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Encap: how to turn your smartphone into an authentication tool

two factors authentication two factors authentication
Photo credit:

Edwin Sarmiento

So much speedier and safer than key fobs and card readers.

Online banking depends on users identifying themselves correctly. Which is why most banks start with a password and PIN, but then also demand that users enter some kind of extra info into a key fob or card reader.

That’s fine. To a point.

But now that millions of customers have moved to digital banking, many of them via mobile, the numbers don’t add up.

According to a recent study by Encap, it can cost $202,000 to make one time password hardware. But this can be reduced to $9,000 by switching to a software-based solution.

In fact Encap spotted this trend early. In 2006, two DnB Norway bank employees decided to found Encap as an alternative to SIM-based ID solutions. Instead they would build a system that used the mobile phone to identify users.

Today the company has 10 partners in Europe and is expanding across the US.

Hot Topics met its CEO Thomas Bostrøm Jørgensen

So, what is wrong with text messages, PIN codes and tokens? Why do we need a new tool to secure our payments online?

The problem is that these authentication solutions were designed for the enterprise. An enterprise grade technology is made to support up to to 15,000 users, but now it needs to be scaled to hundreds of millions.

A key fob is great if you are sitting in front of a computer. You can take it out, type your PIN-code and you will have your one-time password on your computer. But the emergence of mobile has broken this paradigm.

What is different about your solution?

It’s based on three things: something you have, something you know and someone you are.

Encap captures a device’s identity and allows customers to use this as the ‘something you have’.  It runs on any device, whether it is Android or Apple, and is independent from operators SIM-cards.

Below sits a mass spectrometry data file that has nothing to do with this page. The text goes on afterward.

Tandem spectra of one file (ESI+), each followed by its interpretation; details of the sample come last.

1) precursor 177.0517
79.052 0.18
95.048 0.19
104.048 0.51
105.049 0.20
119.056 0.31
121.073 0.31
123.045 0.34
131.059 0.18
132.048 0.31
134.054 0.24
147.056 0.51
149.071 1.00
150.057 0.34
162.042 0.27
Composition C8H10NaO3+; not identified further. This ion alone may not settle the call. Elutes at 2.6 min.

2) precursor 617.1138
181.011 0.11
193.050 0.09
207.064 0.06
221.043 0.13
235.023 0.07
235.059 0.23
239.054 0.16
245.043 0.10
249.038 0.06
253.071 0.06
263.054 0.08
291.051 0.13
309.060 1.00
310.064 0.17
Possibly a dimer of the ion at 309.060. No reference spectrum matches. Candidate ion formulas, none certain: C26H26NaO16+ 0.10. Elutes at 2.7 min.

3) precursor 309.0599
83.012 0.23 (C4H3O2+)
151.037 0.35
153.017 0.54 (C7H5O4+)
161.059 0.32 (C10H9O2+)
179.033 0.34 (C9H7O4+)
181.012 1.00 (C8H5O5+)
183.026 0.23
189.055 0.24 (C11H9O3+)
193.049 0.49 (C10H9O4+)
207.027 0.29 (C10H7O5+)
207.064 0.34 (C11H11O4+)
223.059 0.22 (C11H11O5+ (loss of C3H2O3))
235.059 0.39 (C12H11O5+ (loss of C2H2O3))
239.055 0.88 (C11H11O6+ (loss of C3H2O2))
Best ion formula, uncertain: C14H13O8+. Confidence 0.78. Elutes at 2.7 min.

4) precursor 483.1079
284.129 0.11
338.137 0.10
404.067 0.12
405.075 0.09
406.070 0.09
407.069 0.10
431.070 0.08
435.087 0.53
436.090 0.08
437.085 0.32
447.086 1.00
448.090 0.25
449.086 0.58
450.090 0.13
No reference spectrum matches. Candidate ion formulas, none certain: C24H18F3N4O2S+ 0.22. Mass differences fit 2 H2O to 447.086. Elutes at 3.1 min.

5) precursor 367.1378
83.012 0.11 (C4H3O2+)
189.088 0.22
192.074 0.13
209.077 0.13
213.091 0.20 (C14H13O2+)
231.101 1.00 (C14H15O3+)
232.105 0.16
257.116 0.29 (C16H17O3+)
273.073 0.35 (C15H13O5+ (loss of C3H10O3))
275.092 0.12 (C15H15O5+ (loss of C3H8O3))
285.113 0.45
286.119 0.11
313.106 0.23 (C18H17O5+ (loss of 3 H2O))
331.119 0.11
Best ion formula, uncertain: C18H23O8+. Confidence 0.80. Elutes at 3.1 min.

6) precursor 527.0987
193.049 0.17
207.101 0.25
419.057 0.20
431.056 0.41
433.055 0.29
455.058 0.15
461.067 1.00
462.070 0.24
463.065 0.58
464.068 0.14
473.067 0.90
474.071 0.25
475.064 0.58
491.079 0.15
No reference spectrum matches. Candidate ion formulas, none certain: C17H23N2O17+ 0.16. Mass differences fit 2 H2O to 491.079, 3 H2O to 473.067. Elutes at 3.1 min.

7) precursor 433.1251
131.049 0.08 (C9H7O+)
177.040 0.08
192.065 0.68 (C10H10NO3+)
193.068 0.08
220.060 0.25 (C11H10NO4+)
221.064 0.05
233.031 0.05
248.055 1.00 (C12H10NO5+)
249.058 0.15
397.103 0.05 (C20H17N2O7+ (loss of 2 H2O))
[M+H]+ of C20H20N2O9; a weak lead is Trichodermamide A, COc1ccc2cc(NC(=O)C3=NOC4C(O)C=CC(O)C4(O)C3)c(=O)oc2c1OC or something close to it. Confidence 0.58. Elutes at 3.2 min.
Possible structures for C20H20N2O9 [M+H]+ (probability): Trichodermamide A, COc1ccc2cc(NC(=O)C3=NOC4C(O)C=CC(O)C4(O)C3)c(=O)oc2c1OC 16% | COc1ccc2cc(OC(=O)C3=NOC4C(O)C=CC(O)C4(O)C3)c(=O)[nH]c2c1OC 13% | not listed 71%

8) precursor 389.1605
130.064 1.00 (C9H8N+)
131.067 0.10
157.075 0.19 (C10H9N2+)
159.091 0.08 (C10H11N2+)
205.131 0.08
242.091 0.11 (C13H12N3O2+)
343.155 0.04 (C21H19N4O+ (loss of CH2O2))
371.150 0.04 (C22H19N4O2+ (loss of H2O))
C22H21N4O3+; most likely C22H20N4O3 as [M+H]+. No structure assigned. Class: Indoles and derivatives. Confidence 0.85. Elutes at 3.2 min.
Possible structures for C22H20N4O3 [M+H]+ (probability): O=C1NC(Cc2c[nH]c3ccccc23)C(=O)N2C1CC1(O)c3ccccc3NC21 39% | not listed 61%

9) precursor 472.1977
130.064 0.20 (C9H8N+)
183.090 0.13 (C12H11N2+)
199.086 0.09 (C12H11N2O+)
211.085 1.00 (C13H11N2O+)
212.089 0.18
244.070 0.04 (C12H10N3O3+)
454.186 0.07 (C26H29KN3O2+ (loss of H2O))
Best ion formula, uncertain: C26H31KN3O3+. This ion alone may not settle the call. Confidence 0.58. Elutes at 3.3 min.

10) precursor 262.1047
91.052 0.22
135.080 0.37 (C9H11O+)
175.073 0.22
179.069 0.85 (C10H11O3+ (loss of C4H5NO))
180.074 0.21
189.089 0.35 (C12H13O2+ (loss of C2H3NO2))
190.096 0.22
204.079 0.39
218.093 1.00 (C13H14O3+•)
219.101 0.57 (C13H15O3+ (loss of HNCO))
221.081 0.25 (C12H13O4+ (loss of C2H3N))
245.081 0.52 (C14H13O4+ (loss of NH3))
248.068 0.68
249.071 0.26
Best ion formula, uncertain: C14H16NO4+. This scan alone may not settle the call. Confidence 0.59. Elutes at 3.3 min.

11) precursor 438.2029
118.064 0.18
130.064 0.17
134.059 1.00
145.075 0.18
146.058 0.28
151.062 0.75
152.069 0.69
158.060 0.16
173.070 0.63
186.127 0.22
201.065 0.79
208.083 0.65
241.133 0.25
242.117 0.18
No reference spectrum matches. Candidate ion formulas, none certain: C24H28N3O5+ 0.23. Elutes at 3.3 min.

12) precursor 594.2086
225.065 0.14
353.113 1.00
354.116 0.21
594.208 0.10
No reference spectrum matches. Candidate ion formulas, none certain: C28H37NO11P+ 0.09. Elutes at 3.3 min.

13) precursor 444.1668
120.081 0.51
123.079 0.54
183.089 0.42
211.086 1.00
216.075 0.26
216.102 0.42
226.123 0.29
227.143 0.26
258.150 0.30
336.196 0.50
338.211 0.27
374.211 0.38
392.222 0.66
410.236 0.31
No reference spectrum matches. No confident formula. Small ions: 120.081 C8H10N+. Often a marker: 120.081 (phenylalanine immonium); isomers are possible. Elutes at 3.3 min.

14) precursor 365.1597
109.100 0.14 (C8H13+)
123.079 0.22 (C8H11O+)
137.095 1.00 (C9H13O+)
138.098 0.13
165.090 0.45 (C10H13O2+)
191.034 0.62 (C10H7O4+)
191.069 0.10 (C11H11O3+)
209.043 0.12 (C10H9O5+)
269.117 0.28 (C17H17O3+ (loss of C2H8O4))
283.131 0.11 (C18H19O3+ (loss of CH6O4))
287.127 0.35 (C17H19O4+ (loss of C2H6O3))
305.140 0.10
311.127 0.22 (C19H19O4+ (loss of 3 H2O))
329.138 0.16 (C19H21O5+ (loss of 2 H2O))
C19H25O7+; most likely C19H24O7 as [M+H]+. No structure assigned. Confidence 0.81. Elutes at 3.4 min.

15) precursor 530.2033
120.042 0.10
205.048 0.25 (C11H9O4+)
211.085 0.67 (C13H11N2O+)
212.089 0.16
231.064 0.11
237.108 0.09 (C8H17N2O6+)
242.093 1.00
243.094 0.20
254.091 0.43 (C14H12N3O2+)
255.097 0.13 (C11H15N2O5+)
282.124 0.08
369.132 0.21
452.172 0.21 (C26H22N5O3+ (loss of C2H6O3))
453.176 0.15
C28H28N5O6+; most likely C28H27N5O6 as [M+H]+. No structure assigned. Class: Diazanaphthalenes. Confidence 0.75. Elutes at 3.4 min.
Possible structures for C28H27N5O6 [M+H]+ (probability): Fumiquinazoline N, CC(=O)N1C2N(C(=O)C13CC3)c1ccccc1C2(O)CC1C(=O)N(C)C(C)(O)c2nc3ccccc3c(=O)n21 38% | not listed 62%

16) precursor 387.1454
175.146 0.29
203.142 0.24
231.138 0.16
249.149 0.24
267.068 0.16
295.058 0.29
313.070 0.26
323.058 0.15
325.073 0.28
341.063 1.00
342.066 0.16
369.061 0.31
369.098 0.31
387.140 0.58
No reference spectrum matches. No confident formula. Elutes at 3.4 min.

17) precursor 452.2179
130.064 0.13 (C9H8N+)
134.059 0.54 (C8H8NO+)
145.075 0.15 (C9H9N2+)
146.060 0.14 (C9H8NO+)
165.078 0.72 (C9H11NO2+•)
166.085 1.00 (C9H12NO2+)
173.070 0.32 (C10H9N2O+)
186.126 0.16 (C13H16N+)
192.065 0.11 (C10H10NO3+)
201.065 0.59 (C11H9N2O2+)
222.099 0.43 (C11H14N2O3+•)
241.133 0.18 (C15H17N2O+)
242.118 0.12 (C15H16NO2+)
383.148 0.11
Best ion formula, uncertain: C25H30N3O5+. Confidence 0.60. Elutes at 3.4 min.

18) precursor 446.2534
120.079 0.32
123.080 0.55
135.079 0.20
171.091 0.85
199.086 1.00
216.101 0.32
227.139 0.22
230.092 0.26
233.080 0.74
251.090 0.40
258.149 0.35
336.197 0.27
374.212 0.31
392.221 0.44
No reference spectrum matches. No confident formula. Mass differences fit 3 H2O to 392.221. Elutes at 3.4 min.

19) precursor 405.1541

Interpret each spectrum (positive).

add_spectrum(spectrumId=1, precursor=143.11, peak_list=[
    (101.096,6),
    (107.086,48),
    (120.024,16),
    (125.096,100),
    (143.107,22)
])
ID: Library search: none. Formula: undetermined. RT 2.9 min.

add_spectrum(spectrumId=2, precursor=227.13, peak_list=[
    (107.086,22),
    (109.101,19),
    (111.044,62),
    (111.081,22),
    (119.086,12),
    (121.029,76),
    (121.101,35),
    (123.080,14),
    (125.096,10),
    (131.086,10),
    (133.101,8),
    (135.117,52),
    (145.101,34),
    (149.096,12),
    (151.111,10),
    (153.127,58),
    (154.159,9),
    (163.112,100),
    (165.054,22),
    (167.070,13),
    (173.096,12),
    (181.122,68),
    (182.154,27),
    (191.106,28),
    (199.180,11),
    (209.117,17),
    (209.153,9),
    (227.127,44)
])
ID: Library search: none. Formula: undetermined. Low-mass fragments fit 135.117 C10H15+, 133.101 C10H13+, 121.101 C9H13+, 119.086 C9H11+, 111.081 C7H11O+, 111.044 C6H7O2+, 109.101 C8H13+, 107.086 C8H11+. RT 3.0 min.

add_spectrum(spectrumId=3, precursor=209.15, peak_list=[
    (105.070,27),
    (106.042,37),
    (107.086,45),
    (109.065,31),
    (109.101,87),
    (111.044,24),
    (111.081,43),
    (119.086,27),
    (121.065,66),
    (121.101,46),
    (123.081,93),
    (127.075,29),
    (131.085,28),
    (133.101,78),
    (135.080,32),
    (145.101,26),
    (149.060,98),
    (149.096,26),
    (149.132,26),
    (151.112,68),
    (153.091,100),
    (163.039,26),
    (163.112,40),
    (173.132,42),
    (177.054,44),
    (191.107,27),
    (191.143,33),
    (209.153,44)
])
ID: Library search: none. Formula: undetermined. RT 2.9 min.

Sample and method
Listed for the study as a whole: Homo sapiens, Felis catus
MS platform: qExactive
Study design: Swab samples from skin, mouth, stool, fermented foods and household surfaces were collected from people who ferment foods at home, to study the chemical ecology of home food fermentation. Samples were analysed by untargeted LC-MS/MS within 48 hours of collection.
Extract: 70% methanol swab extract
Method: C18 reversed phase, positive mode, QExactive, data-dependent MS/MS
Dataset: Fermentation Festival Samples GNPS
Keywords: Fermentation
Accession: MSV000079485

We then layer on top a password or a PIN and that is the ‘something you know’. We can also use any biometric that is natively available on the device, like Touch ID, for example. That’s the ‘something you are’.

Instead of providing an app, we provide an API that our customers can build in an app. This means that customers can do everything they need within the app, and they never have to leave it to do any security operations.

It’s so much easier to use. After switching from fobs to Encap, our clients practically eradicate their customer support service: the number of phone calls about authentication goes down to about five for every 10,000 users.

But Encap is not only about authentication, is it?

It’s also about security. A component called app-defender acts as a security layer that protects the app against malware. We assume the application is running in a hostile environment and if the malware tries to intrude or inject itself then we shut it down, like a bodyguard.

Encap is also a digital signature. To turn your device into a legal writing pen to sign documents, you have to go to other places and buy expensive SIM-based solutions. We can replace it with a software component that allows users to generate cryptography keys directly on their smartphones and tablets.

How do you plan to scale for millions of users?

As an organization, you want all your customers to be able to use your app. If you start fragmenting the audience, and say that only iOS users can run it for example, you limit your reach.

Encap can scale to all consumers looking to use financial services. That’s unique. Basically, we don’t see anyone else on the market taking that approach.

What do you think about Apple Pay?

If there is one thing I know, it is that mobile payments is the hardest game in town. Tens of billions have been invested in it, yet how many companies have emerged from all that investment?

Google tried it – they failed massively. I would say that Apple’s move is one more step towards mobile payments becoming mainstream. However, it will take a long time.

What are your plans for future growth?

The US market is interesting, because it’s massively under-served. American banks typically use passwords and a very limited functionality on mobile and tablets.

We’re doing something about that. We have been heavily investing in the US market for the last 12 months, we opened our subsidiary there and now we’re about to start closing major deals.